Stabilization of contaminated soil and wastewater with chemically bonded phosphate ceramics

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At Argonne National Laboratory, we have developed chemically Bonded phosphate ceramic (CBPC) technology to stabilize the U.S. Department of Energy`s problem mixed waste streams, for which no other stabilization technology is suitable. In this technology, solid waste is mixed with MgO and reacted with aqueous solutions of phosphoric acid or acid phosphates at room temperature to form a slurry that sets in {approx}2 h into a hard and dense ceramic waste form. Initial studies involved stabilizing the surrogate waste streams and then testing the waste forms for leaching of contaminants. After achieving satisfactory performance of the waste forms, we next ... continued below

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9 p.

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Wagh, A. S.; Jeong, S. Y. & Singh, D. January 1, 1997.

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Description

At Argonne National Laboratory, we have developed chemically Bonded phosphate ceramic (CBPC) technology to stabilize the U.S. Department of Energy`s problem mixed waste streams, for which no other stabilization technology is suitable. In this technology, solid waste is mixed with MgO and reacted with aqueous solutions of phosphoric acid or acid phosphates at room temperature to form a slurry that sets in {approx}2 h into a hard and dense ceramic waste form. Initial studies involved stabilizing the surrogate waste streams and then testing the waste forms for leaching of contaminants. After achieving satisfactory performance of the waste forms, we next incorporated actual waste streams at bench scale and produced waste forms that were then tested with the Toxicity Characteristic Leaching Procedure (TCLP). This presentation deals with stabilization of soil contaminated with Cd, Cr, Pb, Ag, Ba, and Hg, and of low-level radioactive wastewater. To enhance the contaminant levels in the soil, we further spiked the soil with additional amounts of Cd, Cr, Pb, and Hg. Both the soil and the wastewater were incorporated in the same waste form by stabilizing them with the CBPC process. The waste forms had a total waste loading of {approx}77 wt.% and were dense with an open porosity of 2.7 vol.% and a density of 2.17 g/cm{sup 3}. Compression strength was 4910 psi. The TCLP results showed excellent immobilization of all the RCRA metals, and radioactive contaminant levels were below the detection limit of 0.2 pCi/mL. Long-term leaching studies using the ANS 16.1 procedure showed that the retention of contaminants is excellent and comparable to or better than most of other stabilization processes. These results demonstrate that the CBPC process is a very superior process for treatment of low level mixed wastes; we therefore conclude that the CBPC process is well suited to the treatment of low-level mixed waste streams with high waste loading.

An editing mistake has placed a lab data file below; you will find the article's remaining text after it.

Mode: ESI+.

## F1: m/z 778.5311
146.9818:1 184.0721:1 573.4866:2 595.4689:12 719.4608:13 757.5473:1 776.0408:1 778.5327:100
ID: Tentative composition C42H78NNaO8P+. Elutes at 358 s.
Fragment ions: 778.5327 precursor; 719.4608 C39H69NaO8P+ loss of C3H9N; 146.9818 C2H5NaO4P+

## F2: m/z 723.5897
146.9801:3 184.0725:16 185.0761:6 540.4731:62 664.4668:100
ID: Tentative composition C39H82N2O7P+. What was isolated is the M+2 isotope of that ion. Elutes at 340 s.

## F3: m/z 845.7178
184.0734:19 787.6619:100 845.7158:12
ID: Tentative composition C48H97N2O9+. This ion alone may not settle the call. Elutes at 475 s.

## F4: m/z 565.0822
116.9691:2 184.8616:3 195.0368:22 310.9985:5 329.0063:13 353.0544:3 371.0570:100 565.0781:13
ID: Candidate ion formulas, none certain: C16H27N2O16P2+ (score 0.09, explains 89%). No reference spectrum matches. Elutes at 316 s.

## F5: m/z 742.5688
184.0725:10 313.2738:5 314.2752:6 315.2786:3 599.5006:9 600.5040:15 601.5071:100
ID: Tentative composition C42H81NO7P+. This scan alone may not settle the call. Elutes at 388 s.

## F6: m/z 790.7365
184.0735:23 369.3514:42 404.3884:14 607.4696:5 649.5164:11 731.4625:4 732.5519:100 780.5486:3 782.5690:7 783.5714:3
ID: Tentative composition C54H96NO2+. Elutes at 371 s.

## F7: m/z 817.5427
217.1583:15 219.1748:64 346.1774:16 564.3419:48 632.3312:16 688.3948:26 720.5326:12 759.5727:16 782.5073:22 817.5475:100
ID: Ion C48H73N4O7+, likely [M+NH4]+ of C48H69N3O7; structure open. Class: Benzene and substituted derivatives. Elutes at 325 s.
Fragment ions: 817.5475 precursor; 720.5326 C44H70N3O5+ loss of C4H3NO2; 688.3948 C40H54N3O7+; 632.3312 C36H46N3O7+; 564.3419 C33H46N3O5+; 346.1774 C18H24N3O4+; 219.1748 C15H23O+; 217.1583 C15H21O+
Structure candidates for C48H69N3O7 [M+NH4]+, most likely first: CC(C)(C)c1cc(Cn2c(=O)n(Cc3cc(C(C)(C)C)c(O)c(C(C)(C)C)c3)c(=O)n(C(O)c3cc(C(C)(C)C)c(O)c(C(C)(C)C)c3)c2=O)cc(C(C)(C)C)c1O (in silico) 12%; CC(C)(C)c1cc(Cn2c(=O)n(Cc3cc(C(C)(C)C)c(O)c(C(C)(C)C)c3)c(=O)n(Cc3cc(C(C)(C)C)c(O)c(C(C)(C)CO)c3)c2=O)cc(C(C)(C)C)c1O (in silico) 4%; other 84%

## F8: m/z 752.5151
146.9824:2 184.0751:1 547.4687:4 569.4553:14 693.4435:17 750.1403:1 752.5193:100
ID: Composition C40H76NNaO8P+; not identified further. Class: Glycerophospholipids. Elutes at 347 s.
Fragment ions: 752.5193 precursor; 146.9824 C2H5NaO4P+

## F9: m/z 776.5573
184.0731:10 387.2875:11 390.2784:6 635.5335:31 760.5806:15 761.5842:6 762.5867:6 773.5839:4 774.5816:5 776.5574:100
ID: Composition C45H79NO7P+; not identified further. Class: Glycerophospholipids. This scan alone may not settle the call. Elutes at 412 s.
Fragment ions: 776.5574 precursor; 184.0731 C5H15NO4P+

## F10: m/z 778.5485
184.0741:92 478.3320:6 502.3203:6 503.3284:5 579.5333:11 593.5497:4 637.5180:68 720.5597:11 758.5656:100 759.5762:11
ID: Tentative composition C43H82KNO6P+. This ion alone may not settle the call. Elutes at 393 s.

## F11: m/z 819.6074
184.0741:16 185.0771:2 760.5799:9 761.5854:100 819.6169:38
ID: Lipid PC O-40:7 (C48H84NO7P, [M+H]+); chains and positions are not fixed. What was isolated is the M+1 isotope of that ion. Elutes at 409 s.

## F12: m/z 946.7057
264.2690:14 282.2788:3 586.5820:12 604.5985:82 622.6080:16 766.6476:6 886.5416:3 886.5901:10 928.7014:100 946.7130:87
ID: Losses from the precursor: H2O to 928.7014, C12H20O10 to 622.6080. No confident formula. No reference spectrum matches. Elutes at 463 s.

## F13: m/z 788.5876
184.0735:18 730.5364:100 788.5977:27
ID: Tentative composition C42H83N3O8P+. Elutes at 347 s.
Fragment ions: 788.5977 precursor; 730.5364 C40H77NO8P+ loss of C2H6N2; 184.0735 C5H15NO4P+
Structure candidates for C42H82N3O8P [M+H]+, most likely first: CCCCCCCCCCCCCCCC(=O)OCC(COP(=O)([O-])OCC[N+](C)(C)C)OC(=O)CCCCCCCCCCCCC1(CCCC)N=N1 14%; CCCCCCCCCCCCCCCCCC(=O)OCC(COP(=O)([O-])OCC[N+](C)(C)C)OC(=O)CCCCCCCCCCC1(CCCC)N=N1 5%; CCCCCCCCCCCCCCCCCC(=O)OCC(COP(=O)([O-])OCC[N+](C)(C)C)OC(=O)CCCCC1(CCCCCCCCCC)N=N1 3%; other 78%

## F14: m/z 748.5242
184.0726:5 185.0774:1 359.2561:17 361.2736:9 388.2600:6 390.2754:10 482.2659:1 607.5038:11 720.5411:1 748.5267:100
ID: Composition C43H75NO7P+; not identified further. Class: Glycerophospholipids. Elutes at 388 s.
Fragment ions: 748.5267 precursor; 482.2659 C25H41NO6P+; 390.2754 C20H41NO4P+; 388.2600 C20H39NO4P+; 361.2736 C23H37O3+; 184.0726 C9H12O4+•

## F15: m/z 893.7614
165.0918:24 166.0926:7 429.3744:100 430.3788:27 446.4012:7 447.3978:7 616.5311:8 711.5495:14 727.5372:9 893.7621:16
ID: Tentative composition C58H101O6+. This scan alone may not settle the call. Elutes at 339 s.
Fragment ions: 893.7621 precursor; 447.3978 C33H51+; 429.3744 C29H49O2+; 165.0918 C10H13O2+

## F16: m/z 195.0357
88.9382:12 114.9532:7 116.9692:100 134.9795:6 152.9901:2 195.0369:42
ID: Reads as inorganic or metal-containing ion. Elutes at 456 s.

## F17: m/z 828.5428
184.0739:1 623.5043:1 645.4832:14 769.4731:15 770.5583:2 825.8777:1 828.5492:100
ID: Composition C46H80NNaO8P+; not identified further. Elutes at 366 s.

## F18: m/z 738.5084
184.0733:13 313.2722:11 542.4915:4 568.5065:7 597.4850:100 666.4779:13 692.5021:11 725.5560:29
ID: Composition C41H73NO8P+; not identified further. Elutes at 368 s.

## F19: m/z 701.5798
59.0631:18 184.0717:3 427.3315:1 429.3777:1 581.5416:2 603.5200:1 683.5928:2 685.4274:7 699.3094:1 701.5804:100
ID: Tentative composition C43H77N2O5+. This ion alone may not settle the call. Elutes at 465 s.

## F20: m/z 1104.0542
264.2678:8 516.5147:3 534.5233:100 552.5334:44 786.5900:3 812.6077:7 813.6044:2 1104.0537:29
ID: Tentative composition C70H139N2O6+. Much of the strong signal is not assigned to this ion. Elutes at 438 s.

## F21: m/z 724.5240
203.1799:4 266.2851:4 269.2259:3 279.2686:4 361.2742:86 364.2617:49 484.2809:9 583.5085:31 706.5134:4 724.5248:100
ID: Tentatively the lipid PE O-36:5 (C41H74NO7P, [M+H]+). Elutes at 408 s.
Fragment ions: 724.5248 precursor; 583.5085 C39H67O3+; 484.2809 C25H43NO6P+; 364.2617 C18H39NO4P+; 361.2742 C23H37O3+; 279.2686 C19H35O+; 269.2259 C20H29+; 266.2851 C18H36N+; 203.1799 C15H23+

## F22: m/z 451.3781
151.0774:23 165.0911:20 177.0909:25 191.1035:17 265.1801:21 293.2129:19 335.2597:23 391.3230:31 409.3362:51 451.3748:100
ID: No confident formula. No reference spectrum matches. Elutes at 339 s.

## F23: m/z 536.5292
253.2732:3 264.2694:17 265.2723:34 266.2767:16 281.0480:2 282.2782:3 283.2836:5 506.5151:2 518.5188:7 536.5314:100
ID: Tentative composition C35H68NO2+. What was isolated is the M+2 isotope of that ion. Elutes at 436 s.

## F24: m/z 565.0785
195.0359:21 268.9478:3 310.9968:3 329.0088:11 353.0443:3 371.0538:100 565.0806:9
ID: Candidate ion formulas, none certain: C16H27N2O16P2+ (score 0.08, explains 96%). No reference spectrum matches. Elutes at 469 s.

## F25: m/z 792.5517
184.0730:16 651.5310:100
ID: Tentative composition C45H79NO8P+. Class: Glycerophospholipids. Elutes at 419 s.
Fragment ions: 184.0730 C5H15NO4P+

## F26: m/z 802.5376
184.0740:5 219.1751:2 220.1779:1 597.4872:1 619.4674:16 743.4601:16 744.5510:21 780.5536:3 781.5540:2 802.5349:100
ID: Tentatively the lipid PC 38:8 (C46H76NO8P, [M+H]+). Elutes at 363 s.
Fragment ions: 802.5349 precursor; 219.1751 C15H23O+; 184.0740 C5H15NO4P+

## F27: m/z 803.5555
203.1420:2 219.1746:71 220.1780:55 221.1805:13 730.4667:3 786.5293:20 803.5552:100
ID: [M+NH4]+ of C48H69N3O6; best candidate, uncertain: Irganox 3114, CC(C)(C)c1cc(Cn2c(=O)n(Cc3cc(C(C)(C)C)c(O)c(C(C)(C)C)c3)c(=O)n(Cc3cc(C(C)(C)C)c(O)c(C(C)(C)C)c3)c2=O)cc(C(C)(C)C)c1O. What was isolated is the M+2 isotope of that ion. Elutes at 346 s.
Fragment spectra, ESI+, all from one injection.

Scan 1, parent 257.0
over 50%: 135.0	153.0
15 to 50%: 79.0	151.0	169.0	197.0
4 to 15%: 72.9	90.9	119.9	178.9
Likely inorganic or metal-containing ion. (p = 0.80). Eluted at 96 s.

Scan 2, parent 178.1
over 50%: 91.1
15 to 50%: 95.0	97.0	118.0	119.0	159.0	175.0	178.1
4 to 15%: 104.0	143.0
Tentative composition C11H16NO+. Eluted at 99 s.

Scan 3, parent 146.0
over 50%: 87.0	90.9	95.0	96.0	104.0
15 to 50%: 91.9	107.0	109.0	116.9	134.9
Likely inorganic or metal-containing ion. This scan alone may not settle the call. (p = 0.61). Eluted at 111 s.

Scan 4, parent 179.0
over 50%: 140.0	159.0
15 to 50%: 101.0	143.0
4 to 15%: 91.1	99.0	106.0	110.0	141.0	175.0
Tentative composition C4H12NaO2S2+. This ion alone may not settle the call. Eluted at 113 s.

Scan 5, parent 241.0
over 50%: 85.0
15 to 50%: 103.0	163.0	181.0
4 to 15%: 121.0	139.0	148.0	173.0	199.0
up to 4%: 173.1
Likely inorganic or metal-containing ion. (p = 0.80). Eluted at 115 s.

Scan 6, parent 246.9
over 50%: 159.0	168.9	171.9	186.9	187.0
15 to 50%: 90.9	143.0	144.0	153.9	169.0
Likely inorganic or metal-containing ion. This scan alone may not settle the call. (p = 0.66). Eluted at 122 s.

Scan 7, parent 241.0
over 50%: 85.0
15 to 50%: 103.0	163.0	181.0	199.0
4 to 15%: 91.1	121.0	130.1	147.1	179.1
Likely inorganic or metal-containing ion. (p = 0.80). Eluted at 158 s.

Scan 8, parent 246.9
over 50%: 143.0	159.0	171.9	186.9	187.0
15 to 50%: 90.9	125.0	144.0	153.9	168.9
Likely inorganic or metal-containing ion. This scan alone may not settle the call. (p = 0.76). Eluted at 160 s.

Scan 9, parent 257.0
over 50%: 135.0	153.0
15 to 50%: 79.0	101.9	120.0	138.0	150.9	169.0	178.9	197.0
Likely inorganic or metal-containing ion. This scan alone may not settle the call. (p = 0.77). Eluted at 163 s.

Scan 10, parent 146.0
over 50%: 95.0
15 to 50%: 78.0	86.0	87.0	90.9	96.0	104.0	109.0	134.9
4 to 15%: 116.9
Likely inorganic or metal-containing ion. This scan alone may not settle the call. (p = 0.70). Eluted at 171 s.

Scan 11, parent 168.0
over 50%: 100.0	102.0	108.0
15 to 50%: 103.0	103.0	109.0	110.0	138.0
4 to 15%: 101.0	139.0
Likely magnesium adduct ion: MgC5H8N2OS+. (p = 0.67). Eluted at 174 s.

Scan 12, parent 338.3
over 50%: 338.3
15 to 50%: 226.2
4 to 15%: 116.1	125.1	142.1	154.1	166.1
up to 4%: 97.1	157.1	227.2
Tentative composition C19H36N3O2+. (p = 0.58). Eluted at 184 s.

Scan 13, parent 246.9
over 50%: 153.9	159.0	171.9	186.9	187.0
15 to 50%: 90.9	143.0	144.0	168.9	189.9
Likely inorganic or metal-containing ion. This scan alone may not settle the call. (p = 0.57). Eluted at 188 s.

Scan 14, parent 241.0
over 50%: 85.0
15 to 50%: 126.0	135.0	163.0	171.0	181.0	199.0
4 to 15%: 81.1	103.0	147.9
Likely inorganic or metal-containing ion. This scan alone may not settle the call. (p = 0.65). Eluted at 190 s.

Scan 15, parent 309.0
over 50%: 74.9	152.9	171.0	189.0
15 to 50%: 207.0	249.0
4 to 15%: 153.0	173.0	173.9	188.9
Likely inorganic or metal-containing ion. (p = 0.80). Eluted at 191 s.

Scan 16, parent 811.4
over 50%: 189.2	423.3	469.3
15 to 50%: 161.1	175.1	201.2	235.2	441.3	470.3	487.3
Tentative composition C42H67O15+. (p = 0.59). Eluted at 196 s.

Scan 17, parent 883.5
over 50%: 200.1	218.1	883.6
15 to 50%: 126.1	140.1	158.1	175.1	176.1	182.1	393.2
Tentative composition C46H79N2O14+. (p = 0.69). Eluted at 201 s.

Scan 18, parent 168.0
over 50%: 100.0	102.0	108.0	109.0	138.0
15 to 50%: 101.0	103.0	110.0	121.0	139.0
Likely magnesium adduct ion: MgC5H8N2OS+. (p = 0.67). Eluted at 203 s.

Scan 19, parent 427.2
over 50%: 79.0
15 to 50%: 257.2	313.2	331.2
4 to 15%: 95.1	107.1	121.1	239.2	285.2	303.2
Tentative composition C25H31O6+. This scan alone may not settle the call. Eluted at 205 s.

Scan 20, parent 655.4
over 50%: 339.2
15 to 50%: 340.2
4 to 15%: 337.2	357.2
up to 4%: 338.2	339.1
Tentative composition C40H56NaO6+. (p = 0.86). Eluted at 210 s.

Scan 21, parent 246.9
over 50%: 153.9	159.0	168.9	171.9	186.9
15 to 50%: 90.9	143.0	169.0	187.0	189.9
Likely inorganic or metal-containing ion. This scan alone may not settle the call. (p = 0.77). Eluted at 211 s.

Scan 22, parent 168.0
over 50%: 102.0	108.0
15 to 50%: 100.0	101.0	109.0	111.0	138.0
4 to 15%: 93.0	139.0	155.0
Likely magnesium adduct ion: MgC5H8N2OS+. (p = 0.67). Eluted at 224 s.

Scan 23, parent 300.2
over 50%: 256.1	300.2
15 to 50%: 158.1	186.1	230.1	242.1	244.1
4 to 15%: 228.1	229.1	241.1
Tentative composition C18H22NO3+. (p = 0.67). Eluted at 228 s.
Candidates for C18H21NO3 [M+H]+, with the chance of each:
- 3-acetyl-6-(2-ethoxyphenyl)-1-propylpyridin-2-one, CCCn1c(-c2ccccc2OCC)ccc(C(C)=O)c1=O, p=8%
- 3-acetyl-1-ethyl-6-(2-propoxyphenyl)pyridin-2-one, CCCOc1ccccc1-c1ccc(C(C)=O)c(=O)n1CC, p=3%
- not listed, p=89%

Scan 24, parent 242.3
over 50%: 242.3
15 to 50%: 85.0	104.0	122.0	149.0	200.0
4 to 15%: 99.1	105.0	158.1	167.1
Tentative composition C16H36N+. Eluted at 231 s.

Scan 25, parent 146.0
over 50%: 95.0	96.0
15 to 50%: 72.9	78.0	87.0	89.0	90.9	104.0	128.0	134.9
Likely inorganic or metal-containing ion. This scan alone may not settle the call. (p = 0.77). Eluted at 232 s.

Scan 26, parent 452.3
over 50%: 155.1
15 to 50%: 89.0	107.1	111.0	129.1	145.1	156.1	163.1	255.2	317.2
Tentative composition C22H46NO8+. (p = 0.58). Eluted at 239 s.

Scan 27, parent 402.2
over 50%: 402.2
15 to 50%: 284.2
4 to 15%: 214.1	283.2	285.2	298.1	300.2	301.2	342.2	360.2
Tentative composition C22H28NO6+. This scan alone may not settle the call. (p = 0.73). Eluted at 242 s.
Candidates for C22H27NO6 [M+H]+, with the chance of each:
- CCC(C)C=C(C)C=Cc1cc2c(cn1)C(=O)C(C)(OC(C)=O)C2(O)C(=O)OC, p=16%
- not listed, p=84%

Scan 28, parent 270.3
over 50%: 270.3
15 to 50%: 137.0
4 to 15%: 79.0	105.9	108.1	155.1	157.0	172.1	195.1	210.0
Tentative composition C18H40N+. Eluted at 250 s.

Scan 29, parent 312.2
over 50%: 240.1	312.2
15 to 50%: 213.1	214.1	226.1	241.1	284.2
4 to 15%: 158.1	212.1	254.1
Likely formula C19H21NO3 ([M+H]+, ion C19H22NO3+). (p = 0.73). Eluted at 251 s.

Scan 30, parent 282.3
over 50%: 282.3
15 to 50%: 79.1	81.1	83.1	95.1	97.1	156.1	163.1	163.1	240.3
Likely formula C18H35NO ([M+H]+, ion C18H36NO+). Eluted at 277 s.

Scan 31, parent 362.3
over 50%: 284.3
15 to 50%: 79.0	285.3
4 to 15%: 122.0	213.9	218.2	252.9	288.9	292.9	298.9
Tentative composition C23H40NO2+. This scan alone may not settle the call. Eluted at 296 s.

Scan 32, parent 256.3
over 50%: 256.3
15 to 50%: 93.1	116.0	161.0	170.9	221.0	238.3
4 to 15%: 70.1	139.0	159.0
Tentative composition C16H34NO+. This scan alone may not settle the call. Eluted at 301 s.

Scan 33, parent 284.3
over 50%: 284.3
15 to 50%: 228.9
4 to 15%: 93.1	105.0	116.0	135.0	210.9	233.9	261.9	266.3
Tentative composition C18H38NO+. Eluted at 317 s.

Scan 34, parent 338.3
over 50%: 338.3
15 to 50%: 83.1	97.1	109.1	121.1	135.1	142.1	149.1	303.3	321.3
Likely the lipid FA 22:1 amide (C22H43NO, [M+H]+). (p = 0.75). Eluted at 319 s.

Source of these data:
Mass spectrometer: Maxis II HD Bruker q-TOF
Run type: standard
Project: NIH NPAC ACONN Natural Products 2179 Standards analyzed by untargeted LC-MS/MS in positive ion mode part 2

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9 p.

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INIS; OSTI as DE97004093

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  • Waste Management `97, Tucson, AZ (United States), 2-7 Mar 1997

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  • Other: DE97004093
  • Report No.: ANL/ET/CP--91063
  • Report No.: CONF-970335--36
  • Grant Number: W-31109-ENG-38
  • Office of Scientific & Technical Information Report Number: 459875
  • Archival Resource Key: ark:/67531/metadc685880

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  • January 1, 1997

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  • July 25, 2015, 2:21 a.m.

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  • June 13, 2016, 8:58 p.m.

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Wagh, A. S.; Jeong, S. Y. & Singh, D. Stabilization of contaminated soil and wastewater with chemically bonded phosphate ceramics, article, January 1, 1997; Illinois. (digital.library.unt.edu/ark:/67531/metadc685880/: accessed August 18, 2017), University of North Texas Libraries, Digital Library, digital.library.unt.edu; crediting UNT Libraries Government Documents Department.